HONOURED: Former councillor Guy Black has become a Tory peer
A FORMER Brentwood councillor and one time boss of David Cameron has been awarded a peerage – his first political appointment since representing Shenfield in 1992.
Guy Black was a member of the Shenfield branch of Brentwood and Ongar Conservative Association from 1982 to 1992, and represented Shenfield on Brentwood Council between 1988 and 1992, when he retired from politics.
The 45-year-old former Brentwood School student, whose mother Monica still lives in Hutton, cut his political teeth on his pram harness as his mother pushed him and his twin brother Tim around Shenfield, delivering Conservative Party pamphlets.
Lord Black said he learnt his first real political lesson from Councillor Hilary Bates as she canvassed in the summer of 1982 in Brentwood South, which had always been held by Labour.
Mrs Bates took Brentwood South for the Tories for the first time since the Second World War.
A keen pianist, who formed the Cambridge University Coronation Street Appreciation Society, Lord Black worked at the Conservative Research Department from 1986 to 1989, with David Cameron as his deputy.
He has since held high-profile media jobs, including representing Buckingham Palace, and was director of the Press Complaints Commission for nearly eight years.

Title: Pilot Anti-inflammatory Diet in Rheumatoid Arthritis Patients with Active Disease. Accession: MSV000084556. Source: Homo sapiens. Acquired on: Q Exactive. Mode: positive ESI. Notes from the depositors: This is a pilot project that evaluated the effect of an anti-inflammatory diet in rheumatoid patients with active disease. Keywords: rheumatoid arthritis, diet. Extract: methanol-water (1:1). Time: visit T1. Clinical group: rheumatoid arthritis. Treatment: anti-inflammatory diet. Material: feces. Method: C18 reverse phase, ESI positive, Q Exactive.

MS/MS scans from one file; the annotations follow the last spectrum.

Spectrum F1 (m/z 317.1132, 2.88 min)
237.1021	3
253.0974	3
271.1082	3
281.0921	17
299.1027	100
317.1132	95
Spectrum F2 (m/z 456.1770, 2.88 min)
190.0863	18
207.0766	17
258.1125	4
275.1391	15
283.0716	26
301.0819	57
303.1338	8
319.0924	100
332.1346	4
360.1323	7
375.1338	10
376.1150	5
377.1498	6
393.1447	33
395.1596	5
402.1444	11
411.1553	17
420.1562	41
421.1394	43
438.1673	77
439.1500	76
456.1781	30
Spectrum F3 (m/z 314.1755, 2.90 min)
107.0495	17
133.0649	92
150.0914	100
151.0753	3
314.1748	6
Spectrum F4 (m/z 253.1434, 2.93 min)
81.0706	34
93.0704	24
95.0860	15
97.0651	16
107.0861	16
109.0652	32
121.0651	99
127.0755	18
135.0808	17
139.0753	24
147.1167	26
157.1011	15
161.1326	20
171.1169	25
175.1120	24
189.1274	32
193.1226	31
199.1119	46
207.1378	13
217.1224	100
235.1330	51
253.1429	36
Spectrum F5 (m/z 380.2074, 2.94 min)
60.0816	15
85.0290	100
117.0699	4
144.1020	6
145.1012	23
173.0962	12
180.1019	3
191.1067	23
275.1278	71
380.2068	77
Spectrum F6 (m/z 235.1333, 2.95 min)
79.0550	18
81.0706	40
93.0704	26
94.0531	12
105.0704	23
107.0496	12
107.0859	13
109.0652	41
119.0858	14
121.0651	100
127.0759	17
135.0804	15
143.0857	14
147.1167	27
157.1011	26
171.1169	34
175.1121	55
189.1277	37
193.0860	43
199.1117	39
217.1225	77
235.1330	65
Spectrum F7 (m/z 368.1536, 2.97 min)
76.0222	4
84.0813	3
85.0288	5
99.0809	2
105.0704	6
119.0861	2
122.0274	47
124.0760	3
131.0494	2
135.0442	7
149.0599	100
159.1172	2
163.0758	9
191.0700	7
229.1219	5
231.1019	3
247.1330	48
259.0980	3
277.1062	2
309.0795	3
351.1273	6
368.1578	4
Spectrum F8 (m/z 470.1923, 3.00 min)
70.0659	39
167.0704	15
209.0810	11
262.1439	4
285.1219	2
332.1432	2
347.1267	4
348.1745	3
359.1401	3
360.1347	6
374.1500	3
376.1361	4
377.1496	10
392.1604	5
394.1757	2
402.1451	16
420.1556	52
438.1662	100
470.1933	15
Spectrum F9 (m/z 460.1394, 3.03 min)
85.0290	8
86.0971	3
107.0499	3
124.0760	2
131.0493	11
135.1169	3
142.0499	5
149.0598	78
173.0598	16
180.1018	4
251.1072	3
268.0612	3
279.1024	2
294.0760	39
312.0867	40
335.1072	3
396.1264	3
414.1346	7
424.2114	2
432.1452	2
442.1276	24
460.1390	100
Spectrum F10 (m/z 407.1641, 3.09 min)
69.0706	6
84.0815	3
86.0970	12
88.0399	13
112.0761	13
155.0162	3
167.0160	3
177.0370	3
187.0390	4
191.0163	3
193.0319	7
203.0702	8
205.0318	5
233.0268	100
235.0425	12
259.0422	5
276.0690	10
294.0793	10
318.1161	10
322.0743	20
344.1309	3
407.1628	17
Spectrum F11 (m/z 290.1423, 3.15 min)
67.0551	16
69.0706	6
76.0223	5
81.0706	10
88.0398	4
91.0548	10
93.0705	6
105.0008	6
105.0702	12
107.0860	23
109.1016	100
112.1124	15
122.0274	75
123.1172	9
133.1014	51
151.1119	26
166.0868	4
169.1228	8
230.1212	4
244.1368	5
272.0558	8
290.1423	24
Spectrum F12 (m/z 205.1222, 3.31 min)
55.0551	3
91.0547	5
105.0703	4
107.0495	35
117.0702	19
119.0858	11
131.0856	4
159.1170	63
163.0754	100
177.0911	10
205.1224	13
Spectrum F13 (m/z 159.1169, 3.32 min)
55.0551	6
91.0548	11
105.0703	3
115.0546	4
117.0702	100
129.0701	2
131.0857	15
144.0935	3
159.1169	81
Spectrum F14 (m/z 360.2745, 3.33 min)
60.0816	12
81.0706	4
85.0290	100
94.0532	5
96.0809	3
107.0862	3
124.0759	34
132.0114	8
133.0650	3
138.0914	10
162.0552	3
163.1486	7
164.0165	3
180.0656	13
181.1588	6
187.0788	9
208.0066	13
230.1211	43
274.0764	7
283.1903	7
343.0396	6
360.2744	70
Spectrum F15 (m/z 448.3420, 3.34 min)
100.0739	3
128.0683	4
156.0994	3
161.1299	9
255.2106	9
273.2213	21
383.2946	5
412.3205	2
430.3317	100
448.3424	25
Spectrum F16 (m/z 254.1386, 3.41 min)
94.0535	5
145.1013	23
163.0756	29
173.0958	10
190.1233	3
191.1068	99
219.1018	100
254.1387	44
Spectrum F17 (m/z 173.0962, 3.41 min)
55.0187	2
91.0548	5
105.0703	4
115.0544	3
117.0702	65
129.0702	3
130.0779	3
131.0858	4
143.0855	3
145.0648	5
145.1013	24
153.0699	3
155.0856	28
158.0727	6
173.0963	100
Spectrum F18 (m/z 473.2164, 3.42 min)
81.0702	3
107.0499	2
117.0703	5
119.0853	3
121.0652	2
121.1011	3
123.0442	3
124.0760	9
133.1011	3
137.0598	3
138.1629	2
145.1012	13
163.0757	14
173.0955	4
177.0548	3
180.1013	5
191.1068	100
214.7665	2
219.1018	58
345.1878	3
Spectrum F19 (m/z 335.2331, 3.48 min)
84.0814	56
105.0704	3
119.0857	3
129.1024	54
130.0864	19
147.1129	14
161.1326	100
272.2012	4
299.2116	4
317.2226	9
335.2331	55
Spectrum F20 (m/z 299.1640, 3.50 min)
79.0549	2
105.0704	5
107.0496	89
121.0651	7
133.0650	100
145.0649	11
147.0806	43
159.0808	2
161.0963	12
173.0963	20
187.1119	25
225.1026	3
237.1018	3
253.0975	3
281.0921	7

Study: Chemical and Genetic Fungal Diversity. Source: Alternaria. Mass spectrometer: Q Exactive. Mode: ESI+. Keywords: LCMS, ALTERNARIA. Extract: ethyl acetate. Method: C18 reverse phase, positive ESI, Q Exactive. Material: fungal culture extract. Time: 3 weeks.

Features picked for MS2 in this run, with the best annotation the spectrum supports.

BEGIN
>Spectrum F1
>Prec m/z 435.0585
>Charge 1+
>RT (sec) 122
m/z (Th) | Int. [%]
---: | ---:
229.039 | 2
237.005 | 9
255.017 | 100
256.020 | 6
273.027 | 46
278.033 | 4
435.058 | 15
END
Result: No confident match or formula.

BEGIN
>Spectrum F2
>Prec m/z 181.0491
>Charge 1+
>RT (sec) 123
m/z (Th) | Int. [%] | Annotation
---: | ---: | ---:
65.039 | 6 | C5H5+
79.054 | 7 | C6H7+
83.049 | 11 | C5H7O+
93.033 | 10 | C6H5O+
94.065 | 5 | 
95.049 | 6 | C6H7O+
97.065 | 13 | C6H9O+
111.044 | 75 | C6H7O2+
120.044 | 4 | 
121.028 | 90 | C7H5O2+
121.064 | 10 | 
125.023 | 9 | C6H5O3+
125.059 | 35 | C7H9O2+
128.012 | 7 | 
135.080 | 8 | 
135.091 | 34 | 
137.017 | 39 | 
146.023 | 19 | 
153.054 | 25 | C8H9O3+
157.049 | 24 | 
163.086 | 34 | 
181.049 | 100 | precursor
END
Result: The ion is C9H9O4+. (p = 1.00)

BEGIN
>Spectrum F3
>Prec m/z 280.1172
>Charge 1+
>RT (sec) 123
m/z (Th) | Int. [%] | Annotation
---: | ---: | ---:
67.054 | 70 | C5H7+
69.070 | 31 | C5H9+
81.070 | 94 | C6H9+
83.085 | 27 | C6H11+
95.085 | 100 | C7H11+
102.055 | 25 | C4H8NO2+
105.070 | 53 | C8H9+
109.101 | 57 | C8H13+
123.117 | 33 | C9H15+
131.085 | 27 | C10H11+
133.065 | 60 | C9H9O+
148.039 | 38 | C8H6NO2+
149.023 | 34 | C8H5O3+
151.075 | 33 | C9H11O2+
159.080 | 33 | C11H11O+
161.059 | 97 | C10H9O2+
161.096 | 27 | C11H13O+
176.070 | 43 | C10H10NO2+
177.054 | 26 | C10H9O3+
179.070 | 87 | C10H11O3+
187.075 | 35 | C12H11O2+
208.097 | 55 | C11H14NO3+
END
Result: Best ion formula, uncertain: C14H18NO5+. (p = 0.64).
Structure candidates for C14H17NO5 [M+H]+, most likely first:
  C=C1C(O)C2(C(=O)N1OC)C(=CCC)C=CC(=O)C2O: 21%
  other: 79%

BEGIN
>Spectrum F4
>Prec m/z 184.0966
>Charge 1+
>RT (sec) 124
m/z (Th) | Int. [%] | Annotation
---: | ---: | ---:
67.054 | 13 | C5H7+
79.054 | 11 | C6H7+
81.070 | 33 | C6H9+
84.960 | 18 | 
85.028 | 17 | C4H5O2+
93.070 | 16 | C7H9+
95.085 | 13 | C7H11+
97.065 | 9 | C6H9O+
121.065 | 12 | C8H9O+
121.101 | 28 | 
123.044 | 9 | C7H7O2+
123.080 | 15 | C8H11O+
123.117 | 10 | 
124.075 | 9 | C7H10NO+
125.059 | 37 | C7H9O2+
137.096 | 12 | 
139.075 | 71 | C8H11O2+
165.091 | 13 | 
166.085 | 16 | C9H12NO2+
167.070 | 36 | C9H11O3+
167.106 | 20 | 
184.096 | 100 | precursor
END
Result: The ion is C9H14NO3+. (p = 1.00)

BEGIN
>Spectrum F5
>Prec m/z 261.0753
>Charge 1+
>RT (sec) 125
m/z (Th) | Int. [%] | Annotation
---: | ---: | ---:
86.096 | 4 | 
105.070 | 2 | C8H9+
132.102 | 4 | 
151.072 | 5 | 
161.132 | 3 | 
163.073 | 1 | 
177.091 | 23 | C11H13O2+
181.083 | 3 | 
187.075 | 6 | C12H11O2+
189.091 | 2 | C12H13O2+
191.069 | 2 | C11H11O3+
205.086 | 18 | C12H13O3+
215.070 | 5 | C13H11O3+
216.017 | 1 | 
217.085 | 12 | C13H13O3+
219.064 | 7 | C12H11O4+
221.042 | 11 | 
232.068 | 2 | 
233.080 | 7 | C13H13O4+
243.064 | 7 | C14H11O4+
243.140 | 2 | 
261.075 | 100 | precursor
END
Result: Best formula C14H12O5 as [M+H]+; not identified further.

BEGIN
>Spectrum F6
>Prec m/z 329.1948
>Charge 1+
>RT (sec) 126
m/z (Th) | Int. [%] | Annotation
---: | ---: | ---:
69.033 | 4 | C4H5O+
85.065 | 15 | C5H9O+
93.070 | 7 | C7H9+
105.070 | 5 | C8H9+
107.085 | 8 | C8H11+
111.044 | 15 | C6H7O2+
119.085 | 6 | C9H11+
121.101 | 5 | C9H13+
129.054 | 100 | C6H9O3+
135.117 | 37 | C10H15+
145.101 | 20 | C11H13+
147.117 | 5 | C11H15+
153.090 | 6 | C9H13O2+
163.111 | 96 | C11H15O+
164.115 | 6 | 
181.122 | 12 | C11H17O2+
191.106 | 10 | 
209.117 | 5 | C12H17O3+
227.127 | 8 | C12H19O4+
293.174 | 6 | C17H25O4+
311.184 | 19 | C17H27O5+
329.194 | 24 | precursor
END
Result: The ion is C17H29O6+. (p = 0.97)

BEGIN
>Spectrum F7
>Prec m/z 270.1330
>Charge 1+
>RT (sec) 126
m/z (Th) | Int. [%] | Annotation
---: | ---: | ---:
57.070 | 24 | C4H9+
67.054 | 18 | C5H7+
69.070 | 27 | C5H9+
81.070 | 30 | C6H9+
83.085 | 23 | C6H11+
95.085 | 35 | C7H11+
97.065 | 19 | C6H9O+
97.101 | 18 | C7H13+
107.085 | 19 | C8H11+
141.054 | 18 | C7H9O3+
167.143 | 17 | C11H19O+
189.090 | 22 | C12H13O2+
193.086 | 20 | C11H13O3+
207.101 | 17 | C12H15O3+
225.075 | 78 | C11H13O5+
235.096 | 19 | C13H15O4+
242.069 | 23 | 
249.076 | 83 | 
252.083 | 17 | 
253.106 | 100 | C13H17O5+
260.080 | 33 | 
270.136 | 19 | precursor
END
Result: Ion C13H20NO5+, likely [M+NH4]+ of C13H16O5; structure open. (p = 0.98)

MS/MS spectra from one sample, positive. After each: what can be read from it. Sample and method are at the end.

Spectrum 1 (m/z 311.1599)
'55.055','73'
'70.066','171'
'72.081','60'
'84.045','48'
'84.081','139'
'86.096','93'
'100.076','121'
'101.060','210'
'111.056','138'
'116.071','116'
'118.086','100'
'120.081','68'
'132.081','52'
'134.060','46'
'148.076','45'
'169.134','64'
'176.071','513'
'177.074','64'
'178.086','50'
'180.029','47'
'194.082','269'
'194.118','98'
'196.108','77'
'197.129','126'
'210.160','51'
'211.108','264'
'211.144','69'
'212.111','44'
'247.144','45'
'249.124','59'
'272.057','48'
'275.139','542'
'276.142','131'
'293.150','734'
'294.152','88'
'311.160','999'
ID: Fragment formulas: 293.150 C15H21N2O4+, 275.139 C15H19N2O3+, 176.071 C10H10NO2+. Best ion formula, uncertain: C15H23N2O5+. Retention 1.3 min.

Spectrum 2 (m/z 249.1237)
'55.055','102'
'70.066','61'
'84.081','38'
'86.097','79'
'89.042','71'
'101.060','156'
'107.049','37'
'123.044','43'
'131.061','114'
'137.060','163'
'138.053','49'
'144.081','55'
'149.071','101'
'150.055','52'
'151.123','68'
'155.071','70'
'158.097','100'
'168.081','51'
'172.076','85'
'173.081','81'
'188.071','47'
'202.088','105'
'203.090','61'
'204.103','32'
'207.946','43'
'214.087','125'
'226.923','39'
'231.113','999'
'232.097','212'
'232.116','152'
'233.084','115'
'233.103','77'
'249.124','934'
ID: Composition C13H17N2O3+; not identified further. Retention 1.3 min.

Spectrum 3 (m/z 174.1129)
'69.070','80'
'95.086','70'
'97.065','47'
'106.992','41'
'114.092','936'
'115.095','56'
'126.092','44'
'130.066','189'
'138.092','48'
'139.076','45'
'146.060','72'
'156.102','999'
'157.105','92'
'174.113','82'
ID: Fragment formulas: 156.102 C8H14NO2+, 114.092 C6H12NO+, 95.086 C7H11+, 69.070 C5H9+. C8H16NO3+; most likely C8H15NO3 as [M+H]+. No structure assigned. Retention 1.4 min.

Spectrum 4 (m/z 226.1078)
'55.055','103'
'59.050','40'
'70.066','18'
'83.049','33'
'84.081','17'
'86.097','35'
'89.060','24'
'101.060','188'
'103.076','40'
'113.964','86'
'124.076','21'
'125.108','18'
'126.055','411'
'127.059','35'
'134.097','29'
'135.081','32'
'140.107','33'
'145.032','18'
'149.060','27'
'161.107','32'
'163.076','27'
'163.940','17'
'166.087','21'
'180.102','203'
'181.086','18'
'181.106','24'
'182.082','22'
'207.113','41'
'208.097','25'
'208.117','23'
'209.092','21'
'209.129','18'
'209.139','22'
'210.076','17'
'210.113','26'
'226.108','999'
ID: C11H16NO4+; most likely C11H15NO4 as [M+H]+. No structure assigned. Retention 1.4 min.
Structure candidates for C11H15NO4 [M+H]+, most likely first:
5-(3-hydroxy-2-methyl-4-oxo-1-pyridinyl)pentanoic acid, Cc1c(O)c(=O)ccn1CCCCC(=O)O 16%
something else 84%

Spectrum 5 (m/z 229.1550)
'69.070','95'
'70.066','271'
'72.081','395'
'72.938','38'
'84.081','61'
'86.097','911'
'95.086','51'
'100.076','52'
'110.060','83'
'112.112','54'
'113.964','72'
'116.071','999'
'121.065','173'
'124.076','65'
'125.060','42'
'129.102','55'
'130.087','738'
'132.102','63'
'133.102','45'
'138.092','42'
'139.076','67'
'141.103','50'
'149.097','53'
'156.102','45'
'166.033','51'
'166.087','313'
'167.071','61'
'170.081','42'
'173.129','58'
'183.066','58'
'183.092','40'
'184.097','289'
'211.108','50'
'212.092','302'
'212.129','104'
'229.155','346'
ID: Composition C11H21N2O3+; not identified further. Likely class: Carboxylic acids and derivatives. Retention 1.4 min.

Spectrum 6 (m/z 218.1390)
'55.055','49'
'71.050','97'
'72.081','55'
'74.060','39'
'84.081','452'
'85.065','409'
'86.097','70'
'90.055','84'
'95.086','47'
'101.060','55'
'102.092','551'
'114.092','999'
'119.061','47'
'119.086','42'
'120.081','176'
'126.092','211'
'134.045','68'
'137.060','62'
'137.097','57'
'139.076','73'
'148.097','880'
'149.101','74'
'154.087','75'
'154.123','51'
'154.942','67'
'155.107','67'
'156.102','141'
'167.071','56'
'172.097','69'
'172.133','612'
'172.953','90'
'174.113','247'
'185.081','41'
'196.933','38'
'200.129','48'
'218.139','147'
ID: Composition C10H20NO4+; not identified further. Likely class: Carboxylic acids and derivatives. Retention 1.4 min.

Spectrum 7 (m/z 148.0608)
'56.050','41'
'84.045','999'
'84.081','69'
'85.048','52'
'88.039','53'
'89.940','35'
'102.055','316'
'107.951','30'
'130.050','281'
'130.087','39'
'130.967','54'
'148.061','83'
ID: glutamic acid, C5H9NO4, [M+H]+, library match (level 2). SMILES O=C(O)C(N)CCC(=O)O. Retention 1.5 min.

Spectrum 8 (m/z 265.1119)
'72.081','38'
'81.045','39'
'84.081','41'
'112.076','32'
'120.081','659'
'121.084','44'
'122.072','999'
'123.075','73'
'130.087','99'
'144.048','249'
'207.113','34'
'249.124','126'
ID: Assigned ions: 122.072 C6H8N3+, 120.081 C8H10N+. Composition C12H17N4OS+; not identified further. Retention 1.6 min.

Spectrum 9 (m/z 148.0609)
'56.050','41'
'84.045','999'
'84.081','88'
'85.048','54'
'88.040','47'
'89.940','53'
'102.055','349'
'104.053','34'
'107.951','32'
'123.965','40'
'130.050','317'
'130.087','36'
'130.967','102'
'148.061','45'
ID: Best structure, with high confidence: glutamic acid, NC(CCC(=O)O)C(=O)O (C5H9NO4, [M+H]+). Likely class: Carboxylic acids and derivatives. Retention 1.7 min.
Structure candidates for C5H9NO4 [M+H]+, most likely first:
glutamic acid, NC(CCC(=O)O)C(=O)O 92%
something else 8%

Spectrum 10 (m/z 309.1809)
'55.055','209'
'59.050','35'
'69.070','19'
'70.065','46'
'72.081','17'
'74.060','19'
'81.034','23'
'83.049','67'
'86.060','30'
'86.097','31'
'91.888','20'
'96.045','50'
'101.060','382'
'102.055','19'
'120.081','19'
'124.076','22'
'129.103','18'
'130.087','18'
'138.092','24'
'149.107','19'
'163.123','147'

He was later appointed spin doctor for Michael Howard when he was Tory leader in 2003.
Since 2005, when the Tories lost to Labour for the third time in a row, he has been working for the Telegraph.
He said: "I am deeply honoured to have been granted a peerage. I greatly look forward to supporting the Prime Minister and the coalition Government in the House of Lords."
Brentwood MP Eric Pickles, who was appointed Secretary of State for Communities and Local Government, preferred not to dwell on how Lord Black's media savvy could benefit the Tories.
He said: "He's a really nice guy. It's great news for us and great news for the House of Lords. Like always, Brentwood is a breeding ground for top politicians."
Black is the Tories' first openly gay peer and Councillor Vicky Davis, the newly re-elected Lib Dem councillor for Pilgrims Hatch, remembers him from 1991. She said: "There was nothing controversial about him – it's just he never had time to be there. He used to turn up about every six months."
Another former associate the Gazette spoke to was less kind, equating Black to Hubert Lane – the much maligned arch rival of Just William in Richmal Crompton's books.